James W. Greenfield, The Time Machine. 89 minutes. Starring Don McCorkindale, Michael Orenstein, Nathan Nasby, Juliet Lyons. $14.99.Reviewed by Andy Sawyer
The first track “The Time Machine” sets the tone, which goes right through the album, of creative uneasiness: after some introductory sentences, a simple-but-listenable synth riff, enlivened with squeaky electronics, is brought down by a portentous enhanced voice that repeats “The Time Machine” at intervals until we get back to the narrative. It sounds like late-sixties psychedelia without the saving grace of listening to it while under various influences. The second track “The Fourth Dimension” isn’t much better, and it’s only with the third, “Into the Future,” that a simple pulsating three-note riff propels the account of the traveller propelling himself into futurity. It’s simple, but it works! And though we are almost immediately brought down by some weak vocals repeating “into the future,” Michael Oerenstein (playing the Traveller) brings back a sense of urgency and drama which stays in his performance throughout, and it is effectively underscored by Harry Asher’s guitar playing.
“Let’s Go!”, after the largely-narrated “The Eloi,” is a conventional song that could be about any discontented person singing to their lover that “new worlds await us”, and in this context it, and the succeeding song “Like You,” rather undermines the effect of sexual anxiety which The Time Machine gives us today, with Wells’s Traveller’s insistence on the “androgynous” (he is not even sure that Weena is female) and “childlike” natures of the Eloi in favour of a safe but bland attempt to contradict what Wells was (or so I think) wanting to point out in the relationship between the Traveller and Weena. Instead, the rewritten text at the end of “Let’s Go!” refers to “Weena, who I was beginning to fall in love with,” and you start to wonder whether Greenfield was getting his inspiration from George Pal’s 1960 film version rather than the actual book in which the Traveller seems to be much more emotionally detached from what he initially sees as Weena’s “mere childish affection.” That said, the fusion of music and narration in the last track of the disc, “The Morlocks,” works extremely well in creating a sense of melodrama, and the Traveller’s realisation in “The Palace of Green Porcelain,” which begins the second disc, that the Eloi are simply meat for the Morlocks is brought up to more shocking effect if you assume that Weena is someone he actually loves.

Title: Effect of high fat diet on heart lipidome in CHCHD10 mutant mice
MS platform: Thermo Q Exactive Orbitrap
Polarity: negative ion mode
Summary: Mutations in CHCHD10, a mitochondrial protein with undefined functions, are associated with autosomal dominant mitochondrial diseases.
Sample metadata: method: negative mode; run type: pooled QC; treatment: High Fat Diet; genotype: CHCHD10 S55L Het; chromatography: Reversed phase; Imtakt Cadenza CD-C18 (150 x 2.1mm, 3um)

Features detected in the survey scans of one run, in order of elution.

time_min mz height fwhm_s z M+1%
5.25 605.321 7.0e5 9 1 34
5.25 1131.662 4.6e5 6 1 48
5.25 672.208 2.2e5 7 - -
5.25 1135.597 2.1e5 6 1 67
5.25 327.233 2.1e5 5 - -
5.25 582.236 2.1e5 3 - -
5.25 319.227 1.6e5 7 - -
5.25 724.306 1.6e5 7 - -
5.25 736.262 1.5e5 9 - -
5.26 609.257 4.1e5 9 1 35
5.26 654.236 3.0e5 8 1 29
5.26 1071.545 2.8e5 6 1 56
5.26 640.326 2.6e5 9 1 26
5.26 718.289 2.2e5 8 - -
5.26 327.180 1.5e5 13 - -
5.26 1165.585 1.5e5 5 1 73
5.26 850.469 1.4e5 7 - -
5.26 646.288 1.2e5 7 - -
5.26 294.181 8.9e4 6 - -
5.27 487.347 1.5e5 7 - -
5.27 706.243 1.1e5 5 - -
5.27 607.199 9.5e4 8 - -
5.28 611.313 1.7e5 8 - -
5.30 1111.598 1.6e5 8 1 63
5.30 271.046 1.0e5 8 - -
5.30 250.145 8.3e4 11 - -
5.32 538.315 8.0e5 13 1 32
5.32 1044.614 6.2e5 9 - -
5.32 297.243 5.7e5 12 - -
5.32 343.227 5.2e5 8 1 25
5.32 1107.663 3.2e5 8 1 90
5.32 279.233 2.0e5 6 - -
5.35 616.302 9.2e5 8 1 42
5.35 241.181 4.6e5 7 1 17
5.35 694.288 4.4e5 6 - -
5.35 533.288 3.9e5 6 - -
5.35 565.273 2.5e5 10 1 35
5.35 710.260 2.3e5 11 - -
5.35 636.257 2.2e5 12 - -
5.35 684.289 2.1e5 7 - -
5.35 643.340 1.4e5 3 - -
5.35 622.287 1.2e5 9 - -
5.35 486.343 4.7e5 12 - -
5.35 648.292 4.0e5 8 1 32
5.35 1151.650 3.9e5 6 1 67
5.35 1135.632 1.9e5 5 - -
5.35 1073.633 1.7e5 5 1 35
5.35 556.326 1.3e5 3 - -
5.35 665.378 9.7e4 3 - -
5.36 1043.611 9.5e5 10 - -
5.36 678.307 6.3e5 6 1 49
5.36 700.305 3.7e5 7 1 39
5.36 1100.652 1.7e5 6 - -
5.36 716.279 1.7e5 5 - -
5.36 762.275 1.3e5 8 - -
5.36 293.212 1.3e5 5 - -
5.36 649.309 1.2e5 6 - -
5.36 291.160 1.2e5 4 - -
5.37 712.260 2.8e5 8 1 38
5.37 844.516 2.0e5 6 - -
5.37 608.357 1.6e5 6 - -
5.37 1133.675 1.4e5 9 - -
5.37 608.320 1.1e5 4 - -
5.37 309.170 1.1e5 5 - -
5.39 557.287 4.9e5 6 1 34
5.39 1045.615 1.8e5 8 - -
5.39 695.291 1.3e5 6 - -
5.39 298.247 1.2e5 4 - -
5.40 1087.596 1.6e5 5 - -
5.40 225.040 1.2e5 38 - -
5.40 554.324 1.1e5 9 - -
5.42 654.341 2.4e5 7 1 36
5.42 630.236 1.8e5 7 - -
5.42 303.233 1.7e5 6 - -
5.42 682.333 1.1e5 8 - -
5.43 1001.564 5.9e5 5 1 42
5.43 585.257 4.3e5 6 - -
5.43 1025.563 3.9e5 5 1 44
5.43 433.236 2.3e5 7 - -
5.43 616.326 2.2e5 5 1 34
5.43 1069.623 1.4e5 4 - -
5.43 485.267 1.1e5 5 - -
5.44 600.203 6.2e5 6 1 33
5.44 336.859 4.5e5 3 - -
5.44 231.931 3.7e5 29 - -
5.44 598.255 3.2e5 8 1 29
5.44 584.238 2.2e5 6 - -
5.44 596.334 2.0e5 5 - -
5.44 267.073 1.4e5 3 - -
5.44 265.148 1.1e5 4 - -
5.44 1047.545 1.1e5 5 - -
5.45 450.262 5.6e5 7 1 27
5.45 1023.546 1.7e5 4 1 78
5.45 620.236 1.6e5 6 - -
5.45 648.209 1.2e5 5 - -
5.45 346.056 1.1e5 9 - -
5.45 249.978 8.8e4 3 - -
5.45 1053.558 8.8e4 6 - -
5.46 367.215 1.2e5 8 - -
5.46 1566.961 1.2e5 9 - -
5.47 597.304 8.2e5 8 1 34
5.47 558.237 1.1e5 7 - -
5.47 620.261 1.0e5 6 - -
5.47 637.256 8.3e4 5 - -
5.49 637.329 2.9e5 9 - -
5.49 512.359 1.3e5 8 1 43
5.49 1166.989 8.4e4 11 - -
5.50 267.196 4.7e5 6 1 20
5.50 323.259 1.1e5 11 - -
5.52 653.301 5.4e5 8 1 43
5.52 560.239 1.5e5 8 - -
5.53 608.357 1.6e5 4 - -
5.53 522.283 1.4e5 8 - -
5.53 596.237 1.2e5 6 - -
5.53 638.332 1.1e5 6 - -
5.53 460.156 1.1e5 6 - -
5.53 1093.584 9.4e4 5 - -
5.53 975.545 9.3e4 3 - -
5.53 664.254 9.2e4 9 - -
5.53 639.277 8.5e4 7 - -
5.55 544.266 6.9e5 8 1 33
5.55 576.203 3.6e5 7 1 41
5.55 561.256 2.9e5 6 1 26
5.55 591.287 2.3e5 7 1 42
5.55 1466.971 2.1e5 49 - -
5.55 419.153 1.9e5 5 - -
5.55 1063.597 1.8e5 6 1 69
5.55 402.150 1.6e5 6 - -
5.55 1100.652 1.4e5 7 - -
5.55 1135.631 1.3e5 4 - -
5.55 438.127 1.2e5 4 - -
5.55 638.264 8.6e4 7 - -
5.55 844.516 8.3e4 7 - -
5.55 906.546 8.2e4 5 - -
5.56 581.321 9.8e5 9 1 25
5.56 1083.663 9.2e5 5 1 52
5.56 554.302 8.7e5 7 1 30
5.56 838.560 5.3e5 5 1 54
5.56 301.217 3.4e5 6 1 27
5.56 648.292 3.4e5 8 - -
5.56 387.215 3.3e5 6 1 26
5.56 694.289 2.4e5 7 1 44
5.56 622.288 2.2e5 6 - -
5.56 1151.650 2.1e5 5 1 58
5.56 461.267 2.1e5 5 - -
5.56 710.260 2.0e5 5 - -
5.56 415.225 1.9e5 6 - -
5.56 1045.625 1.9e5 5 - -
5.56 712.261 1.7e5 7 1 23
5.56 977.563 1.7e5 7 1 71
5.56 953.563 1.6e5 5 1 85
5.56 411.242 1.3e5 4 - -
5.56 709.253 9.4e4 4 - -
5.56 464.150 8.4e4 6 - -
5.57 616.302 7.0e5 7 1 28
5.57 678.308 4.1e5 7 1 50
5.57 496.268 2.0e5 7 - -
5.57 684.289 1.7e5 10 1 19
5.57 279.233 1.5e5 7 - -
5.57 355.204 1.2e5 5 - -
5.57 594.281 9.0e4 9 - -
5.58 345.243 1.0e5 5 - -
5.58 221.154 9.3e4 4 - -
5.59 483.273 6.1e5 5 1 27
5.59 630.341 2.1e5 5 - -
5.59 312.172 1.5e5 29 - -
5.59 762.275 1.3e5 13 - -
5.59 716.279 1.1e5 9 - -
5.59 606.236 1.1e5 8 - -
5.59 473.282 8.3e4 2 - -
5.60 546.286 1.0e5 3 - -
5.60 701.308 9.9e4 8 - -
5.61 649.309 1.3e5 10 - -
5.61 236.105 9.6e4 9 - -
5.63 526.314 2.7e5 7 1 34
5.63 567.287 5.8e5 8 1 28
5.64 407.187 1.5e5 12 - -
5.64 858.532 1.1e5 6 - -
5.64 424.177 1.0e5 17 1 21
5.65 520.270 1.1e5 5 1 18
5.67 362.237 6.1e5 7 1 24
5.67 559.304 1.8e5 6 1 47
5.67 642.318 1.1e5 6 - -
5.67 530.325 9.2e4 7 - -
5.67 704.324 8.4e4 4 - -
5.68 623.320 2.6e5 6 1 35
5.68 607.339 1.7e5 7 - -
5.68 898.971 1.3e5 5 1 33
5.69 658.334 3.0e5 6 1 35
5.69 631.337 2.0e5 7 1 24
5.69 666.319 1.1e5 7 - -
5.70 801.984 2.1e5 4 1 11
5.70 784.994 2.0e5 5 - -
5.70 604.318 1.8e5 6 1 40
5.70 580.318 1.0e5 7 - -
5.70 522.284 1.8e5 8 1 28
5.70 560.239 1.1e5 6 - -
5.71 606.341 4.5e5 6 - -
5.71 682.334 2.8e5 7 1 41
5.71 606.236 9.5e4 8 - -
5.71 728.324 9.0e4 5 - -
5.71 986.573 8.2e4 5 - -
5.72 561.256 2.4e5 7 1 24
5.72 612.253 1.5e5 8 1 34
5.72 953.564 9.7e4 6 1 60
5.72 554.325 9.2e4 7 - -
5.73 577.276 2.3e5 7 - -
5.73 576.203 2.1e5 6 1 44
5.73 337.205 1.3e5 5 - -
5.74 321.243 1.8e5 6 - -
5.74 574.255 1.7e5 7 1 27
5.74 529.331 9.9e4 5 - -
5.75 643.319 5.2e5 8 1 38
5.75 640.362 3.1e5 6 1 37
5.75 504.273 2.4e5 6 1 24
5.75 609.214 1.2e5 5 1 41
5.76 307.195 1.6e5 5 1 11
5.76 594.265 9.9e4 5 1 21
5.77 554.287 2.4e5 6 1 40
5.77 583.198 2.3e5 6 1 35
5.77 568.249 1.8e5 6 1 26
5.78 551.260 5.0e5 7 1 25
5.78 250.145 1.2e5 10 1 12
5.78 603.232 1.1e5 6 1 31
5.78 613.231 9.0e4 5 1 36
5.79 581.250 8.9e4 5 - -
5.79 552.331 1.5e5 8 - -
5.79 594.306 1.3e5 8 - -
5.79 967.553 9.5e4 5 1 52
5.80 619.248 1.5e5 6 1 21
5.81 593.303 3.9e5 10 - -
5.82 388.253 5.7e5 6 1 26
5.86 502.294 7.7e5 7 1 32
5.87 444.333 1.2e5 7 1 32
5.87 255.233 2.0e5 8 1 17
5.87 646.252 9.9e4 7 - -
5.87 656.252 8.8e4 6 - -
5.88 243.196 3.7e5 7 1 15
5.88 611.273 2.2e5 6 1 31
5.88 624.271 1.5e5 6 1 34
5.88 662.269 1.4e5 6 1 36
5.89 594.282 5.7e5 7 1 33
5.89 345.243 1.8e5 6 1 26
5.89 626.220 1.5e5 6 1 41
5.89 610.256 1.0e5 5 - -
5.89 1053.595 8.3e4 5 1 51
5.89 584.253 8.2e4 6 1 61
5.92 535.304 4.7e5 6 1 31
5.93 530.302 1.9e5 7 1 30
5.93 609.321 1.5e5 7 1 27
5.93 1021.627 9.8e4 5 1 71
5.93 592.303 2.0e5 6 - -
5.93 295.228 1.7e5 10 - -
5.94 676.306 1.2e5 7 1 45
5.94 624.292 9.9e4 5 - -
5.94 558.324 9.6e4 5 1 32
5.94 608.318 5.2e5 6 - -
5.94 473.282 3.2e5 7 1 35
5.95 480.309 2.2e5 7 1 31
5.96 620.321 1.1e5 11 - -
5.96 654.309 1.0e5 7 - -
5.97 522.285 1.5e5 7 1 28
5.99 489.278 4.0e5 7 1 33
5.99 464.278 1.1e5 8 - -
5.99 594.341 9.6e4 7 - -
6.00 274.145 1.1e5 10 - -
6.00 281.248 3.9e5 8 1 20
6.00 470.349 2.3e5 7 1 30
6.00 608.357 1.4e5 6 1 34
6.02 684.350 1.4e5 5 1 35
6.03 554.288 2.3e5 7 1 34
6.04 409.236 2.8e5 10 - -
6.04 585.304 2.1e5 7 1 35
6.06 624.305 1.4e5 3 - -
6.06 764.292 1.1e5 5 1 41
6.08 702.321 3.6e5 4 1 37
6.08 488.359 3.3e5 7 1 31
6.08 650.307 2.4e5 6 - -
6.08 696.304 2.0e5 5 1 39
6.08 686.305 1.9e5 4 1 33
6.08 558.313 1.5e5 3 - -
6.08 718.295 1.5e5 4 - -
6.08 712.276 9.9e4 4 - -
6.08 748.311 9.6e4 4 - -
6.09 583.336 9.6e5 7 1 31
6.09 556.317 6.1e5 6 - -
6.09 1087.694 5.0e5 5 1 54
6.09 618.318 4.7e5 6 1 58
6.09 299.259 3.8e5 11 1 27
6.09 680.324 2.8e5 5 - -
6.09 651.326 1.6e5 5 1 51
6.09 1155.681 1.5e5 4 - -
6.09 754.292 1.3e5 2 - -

The Traveller’s escape and (accidental) journey to the future works very well. The riff that power’s “The Escape” sounds familiar to Led Zeppelin fans, but it’s a good riff. “World’s End” tales us to the famous beach beneath the red sun. The faint exoticism of “Beyond the Galaxy” aims to raise the question of where the Time Traveller went after his brief return to his own time.
While less engaging than the Jeff Wayne album that sparked the project, this offers entertaining if not necessarily challenging listening. It’s a soundtrack of fairly easy-listening rock music which does the job of being a soundtrack. Wells fans would have a lot to criticise in the piece, though as an adaption it certainly bears a second and third listening. To stay on the right side of hackneyed melodrama is no easy task, and despite what I have said above, The Time Machine pretty much does this. It’s best to stay fixed on the idea that this is a soundtrack rather than a rock opera. None of the actual songs have the poignant appeal of “Forever Autumn” from The War of the Worlds. Indeed, “Where Are You Now?”, sung by Nathan Nasby, retreads the emotional territory of that song rather too obviously and coarsely. Still, if this was a stage performance with a visual backdrop I would go to it and feel that at the end I had had my money’s worth. If it sounds snide to Greenfield to say that The Time Machine sounds in places like it is a demo for an unproduced Big Theatre musical show, then can I say that I would really like to see that show.